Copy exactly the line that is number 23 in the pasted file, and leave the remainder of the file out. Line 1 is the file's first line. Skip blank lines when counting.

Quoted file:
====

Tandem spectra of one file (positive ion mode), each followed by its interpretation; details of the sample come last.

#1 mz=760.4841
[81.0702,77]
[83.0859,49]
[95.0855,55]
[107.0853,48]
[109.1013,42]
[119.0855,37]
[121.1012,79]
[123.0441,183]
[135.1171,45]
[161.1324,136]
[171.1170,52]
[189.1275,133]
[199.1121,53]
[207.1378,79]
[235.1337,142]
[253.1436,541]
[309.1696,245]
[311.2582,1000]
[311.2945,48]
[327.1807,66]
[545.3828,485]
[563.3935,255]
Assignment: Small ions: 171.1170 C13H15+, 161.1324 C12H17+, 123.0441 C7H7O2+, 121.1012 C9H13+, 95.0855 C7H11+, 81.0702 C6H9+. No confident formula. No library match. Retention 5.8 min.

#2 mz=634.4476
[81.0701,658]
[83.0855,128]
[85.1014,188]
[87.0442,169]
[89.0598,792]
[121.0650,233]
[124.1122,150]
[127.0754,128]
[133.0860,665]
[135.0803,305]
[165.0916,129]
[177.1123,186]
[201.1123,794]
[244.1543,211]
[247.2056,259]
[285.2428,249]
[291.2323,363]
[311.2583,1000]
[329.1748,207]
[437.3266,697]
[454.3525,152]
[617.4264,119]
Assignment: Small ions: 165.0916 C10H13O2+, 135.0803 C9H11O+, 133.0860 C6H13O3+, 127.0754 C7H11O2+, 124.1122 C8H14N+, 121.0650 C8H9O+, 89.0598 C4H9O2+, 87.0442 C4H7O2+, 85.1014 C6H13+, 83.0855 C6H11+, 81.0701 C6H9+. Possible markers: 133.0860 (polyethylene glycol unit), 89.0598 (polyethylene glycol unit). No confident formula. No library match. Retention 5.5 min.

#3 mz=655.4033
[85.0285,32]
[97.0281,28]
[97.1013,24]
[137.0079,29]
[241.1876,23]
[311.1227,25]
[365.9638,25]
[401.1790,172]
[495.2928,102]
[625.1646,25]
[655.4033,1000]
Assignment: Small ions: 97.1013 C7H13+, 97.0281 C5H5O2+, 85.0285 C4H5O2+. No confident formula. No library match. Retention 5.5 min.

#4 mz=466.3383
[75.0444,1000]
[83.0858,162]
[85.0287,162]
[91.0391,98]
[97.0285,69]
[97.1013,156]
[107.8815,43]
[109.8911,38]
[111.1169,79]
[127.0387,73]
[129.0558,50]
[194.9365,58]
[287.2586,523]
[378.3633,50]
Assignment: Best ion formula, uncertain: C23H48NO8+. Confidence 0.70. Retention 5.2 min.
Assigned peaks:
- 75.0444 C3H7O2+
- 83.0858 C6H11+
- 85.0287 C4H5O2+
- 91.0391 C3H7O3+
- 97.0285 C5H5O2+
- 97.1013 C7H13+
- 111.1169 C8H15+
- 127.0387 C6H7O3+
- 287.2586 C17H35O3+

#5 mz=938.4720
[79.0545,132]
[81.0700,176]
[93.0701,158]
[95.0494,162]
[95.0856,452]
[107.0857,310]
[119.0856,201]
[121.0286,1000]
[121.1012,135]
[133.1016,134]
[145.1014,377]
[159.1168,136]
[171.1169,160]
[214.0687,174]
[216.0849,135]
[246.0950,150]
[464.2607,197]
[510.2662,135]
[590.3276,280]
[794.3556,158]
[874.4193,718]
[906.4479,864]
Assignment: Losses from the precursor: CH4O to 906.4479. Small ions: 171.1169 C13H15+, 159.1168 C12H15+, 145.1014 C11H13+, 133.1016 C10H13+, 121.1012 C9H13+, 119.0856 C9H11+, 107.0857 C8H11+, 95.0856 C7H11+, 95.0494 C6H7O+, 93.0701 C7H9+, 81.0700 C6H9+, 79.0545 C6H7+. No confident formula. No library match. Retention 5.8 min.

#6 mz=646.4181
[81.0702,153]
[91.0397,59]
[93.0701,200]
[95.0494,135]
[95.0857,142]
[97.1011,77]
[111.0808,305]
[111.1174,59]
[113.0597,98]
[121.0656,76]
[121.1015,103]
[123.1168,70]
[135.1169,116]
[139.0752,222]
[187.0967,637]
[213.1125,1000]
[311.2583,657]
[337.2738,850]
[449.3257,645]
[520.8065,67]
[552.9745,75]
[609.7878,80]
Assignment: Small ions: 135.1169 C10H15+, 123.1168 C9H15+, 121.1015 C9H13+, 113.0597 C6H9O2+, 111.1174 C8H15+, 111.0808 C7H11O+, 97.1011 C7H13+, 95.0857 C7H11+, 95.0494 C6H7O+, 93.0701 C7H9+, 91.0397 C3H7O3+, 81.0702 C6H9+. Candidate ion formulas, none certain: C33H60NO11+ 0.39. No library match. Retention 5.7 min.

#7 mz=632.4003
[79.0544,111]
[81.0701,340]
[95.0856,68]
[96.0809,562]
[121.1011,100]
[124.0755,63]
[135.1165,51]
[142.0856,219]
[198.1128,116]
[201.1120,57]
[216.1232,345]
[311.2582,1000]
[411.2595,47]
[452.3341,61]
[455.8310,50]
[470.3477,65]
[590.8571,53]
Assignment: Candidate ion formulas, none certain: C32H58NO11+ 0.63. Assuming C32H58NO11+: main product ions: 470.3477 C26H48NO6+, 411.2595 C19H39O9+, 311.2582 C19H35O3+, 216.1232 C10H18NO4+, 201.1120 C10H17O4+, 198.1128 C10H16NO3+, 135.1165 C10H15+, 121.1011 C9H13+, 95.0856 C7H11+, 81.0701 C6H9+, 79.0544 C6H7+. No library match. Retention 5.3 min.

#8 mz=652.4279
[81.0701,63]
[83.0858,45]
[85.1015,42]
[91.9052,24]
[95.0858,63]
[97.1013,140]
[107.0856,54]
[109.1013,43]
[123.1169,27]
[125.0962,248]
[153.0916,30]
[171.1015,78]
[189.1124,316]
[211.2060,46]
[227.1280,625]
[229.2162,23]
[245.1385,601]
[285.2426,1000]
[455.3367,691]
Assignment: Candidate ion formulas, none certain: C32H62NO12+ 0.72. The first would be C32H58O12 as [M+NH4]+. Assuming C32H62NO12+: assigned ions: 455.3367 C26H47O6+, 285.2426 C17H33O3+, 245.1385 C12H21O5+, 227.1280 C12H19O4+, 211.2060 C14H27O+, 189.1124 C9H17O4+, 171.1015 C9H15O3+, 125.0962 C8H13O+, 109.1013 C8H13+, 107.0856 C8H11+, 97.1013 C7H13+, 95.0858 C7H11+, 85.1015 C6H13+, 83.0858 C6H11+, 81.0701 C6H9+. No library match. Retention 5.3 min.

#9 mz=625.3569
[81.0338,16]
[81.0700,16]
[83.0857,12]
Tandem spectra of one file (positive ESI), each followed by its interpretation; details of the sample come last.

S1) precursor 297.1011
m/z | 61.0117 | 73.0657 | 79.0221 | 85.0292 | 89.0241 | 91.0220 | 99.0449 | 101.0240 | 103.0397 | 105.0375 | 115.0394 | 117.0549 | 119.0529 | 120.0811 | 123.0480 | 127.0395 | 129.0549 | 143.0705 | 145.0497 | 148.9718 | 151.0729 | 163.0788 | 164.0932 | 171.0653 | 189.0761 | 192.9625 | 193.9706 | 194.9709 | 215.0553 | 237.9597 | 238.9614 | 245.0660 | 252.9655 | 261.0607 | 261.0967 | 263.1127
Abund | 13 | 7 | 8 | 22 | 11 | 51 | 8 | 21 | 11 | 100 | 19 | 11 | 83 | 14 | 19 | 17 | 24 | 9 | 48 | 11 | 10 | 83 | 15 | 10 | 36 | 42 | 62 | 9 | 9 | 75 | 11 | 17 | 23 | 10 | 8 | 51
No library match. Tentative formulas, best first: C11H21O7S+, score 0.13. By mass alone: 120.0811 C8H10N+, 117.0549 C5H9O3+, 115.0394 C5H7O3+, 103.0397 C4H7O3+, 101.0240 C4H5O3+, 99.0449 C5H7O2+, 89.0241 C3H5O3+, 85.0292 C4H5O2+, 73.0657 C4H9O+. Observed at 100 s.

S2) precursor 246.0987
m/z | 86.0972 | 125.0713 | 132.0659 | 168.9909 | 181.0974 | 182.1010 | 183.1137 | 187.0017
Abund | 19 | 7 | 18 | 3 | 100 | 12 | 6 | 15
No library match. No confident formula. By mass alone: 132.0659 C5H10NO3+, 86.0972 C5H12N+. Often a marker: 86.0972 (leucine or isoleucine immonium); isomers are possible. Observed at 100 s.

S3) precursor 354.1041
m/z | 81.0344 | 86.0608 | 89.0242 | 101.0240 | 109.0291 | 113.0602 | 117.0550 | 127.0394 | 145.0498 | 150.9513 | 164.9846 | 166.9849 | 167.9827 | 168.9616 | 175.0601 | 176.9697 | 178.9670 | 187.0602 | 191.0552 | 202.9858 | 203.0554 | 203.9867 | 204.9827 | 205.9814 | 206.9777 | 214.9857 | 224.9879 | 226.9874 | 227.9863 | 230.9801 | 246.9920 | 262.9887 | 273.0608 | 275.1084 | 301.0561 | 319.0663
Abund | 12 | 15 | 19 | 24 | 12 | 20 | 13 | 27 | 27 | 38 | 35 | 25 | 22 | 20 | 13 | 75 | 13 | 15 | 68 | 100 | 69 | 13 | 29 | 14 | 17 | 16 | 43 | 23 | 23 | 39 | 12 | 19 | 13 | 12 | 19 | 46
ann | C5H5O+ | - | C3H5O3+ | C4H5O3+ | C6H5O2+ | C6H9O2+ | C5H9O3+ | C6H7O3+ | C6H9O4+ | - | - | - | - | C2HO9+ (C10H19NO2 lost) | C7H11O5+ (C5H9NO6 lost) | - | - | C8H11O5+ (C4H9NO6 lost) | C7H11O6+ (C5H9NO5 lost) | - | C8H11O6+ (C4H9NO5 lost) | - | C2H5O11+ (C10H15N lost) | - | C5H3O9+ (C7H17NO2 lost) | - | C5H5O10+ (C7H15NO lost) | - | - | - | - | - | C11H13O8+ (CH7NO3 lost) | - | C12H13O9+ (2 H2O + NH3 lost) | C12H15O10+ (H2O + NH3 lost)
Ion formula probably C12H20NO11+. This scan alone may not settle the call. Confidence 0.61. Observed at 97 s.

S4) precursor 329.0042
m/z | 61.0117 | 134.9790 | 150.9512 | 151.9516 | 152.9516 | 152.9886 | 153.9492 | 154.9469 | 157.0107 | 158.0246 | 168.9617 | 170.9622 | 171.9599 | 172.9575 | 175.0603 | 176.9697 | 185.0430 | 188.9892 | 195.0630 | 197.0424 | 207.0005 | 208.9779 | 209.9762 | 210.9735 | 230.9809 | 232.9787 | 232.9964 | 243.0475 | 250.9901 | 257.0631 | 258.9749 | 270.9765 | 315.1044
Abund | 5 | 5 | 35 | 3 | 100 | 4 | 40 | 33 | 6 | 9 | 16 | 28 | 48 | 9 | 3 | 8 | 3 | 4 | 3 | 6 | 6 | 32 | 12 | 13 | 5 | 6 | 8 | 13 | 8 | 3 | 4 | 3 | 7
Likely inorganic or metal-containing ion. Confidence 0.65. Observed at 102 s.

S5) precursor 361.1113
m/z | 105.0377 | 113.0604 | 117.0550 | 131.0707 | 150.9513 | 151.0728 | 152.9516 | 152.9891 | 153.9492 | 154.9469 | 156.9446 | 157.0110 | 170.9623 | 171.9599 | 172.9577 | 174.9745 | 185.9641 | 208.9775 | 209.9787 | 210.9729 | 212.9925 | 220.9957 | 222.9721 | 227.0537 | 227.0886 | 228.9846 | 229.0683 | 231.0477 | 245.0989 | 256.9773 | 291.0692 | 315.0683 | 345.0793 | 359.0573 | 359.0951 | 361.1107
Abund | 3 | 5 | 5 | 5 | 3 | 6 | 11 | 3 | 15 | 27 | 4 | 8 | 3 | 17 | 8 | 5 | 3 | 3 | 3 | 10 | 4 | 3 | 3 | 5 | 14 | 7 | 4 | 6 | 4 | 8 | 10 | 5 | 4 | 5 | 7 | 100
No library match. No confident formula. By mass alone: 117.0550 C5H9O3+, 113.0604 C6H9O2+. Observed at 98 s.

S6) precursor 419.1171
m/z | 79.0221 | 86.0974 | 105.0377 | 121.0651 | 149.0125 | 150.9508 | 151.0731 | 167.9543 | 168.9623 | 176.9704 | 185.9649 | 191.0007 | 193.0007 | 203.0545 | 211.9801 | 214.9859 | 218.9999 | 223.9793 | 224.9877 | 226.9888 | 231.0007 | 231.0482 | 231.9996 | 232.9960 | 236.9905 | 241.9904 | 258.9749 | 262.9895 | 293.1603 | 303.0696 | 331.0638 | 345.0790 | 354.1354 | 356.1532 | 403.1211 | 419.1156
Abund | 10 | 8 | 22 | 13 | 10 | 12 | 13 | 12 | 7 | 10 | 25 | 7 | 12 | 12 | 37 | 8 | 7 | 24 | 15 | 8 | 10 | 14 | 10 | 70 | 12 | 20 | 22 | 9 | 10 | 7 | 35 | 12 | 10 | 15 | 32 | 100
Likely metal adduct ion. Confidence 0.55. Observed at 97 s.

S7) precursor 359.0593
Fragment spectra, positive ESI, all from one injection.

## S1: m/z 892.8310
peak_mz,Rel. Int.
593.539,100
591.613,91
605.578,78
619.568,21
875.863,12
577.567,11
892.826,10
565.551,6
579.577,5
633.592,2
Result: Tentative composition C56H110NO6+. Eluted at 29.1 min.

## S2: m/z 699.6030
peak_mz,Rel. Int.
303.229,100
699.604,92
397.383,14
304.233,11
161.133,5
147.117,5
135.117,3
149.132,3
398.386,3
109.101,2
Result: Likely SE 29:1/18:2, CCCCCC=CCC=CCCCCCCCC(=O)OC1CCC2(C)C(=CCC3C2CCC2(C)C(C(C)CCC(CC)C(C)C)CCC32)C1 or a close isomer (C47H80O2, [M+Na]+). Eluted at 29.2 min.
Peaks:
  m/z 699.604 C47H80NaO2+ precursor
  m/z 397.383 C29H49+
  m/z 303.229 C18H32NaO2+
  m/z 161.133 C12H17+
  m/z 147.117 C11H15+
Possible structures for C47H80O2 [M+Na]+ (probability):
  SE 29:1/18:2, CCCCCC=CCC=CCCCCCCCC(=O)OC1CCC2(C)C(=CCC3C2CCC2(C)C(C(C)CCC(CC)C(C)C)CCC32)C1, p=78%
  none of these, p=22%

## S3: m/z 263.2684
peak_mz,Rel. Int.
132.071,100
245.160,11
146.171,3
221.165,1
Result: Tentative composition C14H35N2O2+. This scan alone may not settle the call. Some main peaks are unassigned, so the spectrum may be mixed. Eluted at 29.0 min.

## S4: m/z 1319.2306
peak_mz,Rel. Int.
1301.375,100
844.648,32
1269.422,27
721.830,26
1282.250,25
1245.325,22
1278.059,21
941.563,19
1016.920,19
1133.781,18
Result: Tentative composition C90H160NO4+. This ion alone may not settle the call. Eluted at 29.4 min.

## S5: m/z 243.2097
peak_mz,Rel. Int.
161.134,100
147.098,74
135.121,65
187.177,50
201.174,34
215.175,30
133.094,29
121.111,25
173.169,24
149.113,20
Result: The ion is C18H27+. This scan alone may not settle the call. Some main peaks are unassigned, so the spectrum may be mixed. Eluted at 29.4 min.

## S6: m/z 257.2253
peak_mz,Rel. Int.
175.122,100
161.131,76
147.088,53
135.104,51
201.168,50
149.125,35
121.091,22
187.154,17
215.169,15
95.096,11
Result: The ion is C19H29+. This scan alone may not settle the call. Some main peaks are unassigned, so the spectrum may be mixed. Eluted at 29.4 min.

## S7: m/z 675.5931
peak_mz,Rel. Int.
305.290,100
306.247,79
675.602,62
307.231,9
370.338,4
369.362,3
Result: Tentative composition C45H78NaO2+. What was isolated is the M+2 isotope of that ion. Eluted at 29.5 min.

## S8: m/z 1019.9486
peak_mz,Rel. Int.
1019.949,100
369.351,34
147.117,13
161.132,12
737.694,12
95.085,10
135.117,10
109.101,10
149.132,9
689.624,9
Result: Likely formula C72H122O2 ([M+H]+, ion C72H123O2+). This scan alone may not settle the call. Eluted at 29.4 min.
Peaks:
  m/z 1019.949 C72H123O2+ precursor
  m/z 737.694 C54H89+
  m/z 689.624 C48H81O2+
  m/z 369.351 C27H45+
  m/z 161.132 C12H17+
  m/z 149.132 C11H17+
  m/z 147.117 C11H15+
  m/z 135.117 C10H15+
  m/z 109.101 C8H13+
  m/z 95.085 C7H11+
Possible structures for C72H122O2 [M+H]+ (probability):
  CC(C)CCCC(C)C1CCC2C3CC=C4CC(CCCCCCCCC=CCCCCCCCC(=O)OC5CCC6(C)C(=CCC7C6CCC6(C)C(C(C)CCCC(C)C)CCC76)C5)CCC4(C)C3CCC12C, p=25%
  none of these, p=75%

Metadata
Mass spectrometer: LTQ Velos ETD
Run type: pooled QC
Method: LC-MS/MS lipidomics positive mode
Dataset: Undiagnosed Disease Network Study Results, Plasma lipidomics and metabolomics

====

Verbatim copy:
[545.3828,485]